The opinion of the court was delivered by: Charles J. Siragusa United States District Judge
This is an action pursuant to 42 U.S.C. § 1983, in which Plaintiff, a Prison inmate in the custody of the New York State Department of Correctional Services ("DOCS"), alleges that Jill Northrop ("Defendant"), a Nurse Practitioner at Southport Correctional Facility ("Southport"), violated his Eighth Amendment rights by failing to diagnose or treat him for "shy bladder syndrome." Now before the Court is Defendant's motion for judgment on the pleadings [#13]. The application is granted.
Plaintiff has "shy bladder syndrome," which he describes as "the inability to urinate while someone is near or when someone is watching." (Amended Complaint [#4]). Plaintiff indicates that he wrote to Defendant about this condition, and she responded that she "never heard of shy bladder syndrome." (Id.). Plaintiff alleges that Defendant "failed to perform an examination as to why [he] cannot urinate while others are near and/or watching [him]." (Id.). Plaintiff alleges that if Defendant believed that the problem was psychological in nature, then she should have referred him for mental health counseling. (Id.).*fn1 As a result of his inability to urinate on demand at Southport, Plaintiff apparently was charged and convicted of refusing urinalysis and disobeying a direct order, and received a one-year disciplinary sentence in the Special Housing Unit ("SHU"). (Id.).
Plaintiff indicates that his shy bladder problem has plagued him throughout his incarceration with DOCS. In that regard, he alleges that his procedural due process rights have been violated "at numerous disciplinary hearings," since, as a result of his medical condition, he has been forced to plead guilty to "charges of urinalysis refusal and disobeying a direct order." (Complaint [#1] at 12). Plaintiff states that he has spent approximately ten years in SHU due to the shy bladder problem. (Amended Complaint [#4] at 6; see also, Response [#19] at 10: "[G]rievant has sixteen years of Special Housing Unit time due mostly to urinalysis misbehavior reports." (emphasis added)). Plaintiff attempted to sue other medical providers besides Northrop in this action, but those claims were dismissed as time-barred. (Decision and Order [#5]).
Subsequently, Defendant filed the subject motion for judgment on the pleadings [#13]. Defendant construes the Amended Complaint as asserting three claims: 1) Eighth Amendment deliberate indifference to a serious medical need; 2) Fourteenth Amendment procedural due process; and 3) Fourteenth Amendment substantive due process. Defendant maintains that the Amended Complaint fails to state an actionable claim under any of those theories of recovery. In response, Plaintiff states that Defendant was not "thorough" in reviewing his medical file. (Pl. Response [#19] at 2). Plaintiff has also submitted various documentation concerning his efforts to notify DOCS of his condition over the years, as well as medical literature indicating that shy bladder syndrome, or Paruresis, is a social phobia that is recognized by the medical community.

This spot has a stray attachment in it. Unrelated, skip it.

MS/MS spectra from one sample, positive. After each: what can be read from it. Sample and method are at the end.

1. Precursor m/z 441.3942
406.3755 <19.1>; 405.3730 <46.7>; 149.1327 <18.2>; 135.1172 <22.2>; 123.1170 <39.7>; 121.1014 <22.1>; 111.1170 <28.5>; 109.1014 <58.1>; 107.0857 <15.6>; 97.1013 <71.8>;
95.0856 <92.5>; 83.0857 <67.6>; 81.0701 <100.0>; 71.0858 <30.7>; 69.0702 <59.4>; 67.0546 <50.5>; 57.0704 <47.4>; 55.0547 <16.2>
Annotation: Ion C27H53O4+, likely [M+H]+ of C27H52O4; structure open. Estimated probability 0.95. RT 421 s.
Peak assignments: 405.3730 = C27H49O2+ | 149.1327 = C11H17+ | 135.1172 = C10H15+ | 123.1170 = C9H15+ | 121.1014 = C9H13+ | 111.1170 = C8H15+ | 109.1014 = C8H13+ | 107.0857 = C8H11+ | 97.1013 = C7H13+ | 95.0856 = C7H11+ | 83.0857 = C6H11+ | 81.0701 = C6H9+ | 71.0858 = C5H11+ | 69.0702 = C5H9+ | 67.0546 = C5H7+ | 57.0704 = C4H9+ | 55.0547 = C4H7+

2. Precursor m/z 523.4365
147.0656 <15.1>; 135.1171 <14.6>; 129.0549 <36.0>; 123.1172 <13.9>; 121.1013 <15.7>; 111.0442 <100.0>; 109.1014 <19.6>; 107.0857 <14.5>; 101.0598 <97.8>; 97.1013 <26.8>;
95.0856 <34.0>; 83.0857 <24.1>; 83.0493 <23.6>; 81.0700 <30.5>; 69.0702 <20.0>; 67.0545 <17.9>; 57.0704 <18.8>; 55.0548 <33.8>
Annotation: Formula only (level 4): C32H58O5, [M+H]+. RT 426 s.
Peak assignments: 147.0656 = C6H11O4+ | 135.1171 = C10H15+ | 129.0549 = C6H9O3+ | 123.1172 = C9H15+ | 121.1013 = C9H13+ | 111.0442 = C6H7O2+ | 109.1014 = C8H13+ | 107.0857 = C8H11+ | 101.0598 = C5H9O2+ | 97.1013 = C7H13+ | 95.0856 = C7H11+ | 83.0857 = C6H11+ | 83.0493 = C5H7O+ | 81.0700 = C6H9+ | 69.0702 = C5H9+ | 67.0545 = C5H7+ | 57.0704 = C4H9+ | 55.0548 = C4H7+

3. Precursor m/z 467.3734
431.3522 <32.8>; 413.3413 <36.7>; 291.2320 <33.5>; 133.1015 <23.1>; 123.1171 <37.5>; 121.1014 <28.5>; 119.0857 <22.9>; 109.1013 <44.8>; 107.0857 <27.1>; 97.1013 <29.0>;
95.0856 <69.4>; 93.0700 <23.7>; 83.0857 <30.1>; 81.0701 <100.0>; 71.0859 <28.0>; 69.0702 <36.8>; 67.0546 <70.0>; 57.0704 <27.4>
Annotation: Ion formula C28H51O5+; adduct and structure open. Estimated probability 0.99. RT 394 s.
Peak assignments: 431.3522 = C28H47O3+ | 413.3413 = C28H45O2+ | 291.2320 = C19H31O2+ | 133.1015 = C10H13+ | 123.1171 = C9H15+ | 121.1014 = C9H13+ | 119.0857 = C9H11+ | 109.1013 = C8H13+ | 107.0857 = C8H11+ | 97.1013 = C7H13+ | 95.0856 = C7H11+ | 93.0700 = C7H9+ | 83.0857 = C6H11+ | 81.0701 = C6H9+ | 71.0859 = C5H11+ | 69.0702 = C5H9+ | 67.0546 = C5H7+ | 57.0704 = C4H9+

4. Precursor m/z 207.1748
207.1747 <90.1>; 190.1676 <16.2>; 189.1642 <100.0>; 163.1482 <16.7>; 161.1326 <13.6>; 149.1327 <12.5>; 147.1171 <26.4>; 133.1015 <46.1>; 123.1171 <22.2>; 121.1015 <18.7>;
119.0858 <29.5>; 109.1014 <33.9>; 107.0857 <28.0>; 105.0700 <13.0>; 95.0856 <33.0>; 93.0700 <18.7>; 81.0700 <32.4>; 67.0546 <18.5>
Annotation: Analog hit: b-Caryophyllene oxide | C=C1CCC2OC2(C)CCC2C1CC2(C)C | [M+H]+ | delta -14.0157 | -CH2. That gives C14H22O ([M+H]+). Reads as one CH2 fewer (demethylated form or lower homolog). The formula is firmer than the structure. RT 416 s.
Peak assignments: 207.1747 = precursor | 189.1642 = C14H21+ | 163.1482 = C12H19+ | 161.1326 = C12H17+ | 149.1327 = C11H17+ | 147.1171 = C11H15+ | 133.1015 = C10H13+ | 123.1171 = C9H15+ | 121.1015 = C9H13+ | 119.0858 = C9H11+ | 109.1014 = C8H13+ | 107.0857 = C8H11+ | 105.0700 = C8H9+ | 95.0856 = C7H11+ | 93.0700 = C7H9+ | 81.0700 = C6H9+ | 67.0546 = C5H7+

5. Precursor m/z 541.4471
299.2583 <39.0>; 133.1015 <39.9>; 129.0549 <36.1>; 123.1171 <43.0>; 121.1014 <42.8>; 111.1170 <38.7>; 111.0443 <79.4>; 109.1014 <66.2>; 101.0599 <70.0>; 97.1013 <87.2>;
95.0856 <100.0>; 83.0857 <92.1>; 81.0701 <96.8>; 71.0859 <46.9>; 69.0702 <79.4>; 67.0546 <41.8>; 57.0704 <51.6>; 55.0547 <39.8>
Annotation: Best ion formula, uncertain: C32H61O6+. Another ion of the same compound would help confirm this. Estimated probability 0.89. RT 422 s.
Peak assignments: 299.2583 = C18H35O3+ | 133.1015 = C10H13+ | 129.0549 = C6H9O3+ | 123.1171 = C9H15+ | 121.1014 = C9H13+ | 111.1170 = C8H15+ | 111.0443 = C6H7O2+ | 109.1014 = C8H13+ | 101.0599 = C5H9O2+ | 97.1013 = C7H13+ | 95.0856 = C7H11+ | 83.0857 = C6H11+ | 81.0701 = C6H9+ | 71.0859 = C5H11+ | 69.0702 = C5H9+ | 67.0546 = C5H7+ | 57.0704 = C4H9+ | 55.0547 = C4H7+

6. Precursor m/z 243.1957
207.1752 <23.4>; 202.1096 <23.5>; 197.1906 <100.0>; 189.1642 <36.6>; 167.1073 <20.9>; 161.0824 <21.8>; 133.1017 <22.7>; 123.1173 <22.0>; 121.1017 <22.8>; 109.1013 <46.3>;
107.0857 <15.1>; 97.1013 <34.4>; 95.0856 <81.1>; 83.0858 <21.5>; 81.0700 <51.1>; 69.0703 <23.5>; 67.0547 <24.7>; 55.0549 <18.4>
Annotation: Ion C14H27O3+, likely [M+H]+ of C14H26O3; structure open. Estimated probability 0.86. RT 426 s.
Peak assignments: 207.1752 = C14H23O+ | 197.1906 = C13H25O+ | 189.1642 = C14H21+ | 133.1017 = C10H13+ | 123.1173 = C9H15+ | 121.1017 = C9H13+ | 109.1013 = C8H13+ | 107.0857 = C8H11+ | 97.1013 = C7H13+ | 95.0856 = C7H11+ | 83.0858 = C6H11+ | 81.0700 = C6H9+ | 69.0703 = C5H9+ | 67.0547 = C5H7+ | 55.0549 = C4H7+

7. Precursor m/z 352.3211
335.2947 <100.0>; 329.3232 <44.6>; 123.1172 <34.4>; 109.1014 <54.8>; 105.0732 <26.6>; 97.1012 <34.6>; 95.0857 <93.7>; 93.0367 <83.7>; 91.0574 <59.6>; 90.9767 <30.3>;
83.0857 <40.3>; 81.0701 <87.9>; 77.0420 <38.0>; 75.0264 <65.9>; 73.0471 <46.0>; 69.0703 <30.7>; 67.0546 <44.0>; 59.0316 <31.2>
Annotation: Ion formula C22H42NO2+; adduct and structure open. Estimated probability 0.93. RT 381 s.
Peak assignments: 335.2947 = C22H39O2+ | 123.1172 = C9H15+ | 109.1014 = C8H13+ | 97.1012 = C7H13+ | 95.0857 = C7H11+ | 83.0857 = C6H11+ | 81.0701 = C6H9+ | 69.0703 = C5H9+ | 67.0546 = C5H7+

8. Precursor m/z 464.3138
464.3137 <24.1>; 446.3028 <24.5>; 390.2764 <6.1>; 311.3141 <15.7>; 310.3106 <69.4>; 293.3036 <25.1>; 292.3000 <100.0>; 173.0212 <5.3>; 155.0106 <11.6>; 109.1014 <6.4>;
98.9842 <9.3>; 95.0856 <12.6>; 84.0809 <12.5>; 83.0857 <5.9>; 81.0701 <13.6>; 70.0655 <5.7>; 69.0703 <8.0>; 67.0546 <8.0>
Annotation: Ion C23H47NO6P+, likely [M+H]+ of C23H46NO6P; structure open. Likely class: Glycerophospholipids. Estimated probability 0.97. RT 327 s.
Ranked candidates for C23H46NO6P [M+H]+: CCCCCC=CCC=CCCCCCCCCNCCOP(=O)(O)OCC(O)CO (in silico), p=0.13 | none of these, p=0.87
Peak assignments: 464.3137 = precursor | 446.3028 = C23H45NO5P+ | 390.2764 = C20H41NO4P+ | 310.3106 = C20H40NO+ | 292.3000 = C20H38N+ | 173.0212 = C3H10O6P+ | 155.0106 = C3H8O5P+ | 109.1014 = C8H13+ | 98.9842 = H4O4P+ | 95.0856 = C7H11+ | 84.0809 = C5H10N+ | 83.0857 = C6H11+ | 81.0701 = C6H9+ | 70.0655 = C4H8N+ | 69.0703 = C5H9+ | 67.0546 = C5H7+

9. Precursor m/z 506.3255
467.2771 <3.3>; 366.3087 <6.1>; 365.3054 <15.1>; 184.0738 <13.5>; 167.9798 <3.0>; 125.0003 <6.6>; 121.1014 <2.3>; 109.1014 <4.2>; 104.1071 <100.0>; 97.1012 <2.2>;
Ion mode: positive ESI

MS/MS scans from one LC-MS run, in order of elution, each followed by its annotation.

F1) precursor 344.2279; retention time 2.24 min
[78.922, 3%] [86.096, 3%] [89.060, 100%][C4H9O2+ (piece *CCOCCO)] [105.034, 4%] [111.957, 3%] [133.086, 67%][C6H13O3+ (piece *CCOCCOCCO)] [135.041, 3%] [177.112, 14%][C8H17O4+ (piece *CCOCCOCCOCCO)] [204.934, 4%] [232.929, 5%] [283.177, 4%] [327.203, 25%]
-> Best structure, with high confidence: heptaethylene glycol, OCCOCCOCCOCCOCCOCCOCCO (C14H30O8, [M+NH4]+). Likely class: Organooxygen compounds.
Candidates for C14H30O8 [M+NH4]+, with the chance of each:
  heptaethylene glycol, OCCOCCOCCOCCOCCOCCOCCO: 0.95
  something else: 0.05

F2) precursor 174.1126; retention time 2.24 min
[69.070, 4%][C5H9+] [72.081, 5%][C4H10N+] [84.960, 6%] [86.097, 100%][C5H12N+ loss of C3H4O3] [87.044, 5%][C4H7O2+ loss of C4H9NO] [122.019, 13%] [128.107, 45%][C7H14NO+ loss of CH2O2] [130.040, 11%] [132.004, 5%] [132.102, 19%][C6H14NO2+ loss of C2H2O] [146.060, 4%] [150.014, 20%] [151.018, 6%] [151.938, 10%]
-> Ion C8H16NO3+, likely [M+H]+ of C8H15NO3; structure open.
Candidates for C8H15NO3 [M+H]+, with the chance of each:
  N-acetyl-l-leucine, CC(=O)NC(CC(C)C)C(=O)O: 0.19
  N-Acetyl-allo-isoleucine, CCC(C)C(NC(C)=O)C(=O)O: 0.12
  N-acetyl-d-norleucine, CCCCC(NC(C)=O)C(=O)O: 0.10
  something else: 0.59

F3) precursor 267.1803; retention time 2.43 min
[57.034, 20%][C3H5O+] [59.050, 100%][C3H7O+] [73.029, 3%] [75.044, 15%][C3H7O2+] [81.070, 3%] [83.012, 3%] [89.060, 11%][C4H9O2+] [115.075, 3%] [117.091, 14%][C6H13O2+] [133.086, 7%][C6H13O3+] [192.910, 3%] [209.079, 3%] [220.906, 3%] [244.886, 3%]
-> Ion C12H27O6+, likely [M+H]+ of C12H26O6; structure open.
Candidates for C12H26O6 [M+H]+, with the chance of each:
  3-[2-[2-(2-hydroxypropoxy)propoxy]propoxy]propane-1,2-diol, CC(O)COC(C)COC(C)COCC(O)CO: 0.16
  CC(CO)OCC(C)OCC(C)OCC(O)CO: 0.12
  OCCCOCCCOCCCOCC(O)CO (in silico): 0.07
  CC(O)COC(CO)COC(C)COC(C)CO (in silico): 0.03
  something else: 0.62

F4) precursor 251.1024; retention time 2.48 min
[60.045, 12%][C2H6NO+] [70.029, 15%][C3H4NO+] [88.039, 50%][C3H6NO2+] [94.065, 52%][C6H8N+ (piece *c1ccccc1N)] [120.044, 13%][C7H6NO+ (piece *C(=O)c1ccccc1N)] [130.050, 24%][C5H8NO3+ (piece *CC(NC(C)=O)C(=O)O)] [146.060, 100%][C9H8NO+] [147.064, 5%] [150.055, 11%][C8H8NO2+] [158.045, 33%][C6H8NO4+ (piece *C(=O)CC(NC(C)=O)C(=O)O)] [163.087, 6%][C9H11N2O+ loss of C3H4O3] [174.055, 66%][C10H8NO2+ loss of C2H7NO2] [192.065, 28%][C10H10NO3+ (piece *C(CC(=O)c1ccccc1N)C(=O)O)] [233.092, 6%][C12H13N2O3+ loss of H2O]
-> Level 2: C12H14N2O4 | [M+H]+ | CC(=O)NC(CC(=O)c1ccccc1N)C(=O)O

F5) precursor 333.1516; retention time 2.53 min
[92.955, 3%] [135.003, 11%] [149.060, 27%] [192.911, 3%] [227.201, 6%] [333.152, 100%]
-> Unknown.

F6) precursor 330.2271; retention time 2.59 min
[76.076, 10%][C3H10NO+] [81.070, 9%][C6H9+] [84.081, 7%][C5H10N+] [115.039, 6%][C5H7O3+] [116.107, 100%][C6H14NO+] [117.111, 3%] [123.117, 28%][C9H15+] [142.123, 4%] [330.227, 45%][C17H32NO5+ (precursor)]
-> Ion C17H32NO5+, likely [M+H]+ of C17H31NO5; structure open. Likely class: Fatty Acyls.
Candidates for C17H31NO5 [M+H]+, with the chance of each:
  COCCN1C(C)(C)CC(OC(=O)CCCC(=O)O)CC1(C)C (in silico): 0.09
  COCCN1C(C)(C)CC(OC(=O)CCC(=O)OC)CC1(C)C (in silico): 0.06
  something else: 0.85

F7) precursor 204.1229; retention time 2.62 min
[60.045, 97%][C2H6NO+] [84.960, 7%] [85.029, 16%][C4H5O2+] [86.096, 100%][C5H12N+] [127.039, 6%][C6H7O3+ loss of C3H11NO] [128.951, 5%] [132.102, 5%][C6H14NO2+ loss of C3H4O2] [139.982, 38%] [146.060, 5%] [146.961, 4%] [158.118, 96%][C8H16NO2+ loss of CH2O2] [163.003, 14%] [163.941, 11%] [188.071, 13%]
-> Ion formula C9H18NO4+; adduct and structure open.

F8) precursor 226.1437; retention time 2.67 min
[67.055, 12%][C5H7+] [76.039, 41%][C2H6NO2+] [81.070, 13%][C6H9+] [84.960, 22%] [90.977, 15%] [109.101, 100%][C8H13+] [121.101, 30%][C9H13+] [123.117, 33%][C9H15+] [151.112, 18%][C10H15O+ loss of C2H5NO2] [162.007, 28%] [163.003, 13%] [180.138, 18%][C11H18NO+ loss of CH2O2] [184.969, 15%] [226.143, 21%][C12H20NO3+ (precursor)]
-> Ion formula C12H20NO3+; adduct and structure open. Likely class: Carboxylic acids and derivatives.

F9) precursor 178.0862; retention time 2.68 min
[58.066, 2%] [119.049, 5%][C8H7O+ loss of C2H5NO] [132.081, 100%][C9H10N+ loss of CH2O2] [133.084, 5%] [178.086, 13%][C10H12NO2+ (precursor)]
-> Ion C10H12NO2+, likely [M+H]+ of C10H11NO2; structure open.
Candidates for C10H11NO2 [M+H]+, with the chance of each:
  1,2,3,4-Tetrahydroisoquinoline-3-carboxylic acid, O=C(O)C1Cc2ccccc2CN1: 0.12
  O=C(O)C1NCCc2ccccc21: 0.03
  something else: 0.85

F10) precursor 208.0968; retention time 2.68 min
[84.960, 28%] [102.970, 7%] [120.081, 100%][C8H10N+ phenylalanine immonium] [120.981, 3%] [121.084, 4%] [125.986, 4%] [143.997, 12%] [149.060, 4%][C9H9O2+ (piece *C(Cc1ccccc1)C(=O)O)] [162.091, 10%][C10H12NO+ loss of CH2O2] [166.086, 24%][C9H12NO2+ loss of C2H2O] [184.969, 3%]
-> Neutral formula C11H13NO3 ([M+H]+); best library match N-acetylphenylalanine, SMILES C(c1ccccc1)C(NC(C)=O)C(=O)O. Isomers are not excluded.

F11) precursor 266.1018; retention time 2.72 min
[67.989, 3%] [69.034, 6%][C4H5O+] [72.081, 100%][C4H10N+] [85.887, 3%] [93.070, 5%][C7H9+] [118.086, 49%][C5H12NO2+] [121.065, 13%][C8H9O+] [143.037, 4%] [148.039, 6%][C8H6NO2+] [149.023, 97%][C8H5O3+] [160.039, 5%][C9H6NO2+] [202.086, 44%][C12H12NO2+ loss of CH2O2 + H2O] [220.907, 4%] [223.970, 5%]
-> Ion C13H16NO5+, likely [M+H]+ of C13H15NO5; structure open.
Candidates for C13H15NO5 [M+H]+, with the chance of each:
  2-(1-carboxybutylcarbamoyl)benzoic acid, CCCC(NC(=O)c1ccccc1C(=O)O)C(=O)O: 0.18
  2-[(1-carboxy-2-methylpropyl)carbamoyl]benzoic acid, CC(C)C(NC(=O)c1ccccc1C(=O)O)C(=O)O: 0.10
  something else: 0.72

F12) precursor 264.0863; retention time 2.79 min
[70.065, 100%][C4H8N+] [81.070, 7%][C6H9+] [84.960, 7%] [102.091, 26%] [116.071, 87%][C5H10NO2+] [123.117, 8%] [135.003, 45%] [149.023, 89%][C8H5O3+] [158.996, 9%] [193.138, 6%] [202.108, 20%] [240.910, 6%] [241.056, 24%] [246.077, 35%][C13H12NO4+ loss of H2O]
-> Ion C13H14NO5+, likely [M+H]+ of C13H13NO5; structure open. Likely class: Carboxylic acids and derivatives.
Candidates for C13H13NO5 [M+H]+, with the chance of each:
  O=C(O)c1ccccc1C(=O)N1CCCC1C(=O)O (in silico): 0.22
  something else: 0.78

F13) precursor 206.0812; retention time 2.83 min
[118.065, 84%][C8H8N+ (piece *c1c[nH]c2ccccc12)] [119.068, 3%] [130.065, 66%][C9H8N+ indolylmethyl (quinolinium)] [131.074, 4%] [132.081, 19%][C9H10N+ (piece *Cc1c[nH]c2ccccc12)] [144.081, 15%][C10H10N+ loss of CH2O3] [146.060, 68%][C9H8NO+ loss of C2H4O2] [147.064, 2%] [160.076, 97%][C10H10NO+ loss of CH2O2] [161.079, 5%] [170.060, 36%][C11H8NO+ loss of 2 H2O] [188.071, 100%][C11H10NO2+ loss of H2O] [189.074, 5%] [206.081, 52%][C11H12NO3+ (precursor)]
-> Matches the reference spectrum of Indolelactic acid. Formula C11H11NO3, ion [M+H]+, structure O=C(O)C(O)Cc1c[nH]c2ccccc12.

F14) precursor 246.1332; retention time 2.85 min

When "deciding a Rule 12(c) motion, we apply the same standard as that applicable to a motion under Rule 12(b)(6)." Burnette v. Carothers , 192 F.3d 52, 56 (1999), cert. denied , 531 U.S. 1052 (2000). In ruling upon a motion to dismiss made pursuant to FRCP 12(b)(6), the Court must construe the complaint liberally, accepting all factual allegations in the complaint as true, and drawing all reasonable inferences in the plaintiff's favor. Although the pleading standard is a liberal one, bald assertions and conclusions of law will not suffice. To survive dismissal, the plaintiff must provide the grounds upon which her claim rests through factual allegations sufficient to raise a right to relief above the speculative level.
Reddington v. Staten Island Univ. Hosp., 511 F.3d 126, 131 (2d Cir. 2007) (citations and internal quotation marks omitted). In that regard, a complaint must contain "a short and plain statement of the grounds for the court's jurisdiction," as well as "a short and plain statement of the claim, showing that the pleader is entitled to relief." FRCP 8(a).
Moreover, since Plaintiff is proceeding pro se, the Court is required to construe his submissions liberally, "to raise the strongest arguments that they suggest." Burgos v. Hopkins, 14 F.3d 787, 790 (2d Cir.1994).
Plaintiff is suing pursuant to 42 U.S.C. § 1983, and the legal principles applicable to such claims are well settled:
In order to establish individual liability under § 1983, a plaintiff must show (a) that the defendant is a "person" acting "under the color of state law," and (b) that the defendant caused the plaintiff to be deprived of a federal right. See, e.g., Monroe v. Pape, 365 U.S. 167, 81 S.Ct. 473, 5 L.Ed.2d 492 (1961). Additionally, "[i]n this Circuit personal involvement of defendants in alleged constitutional deprivations is a ...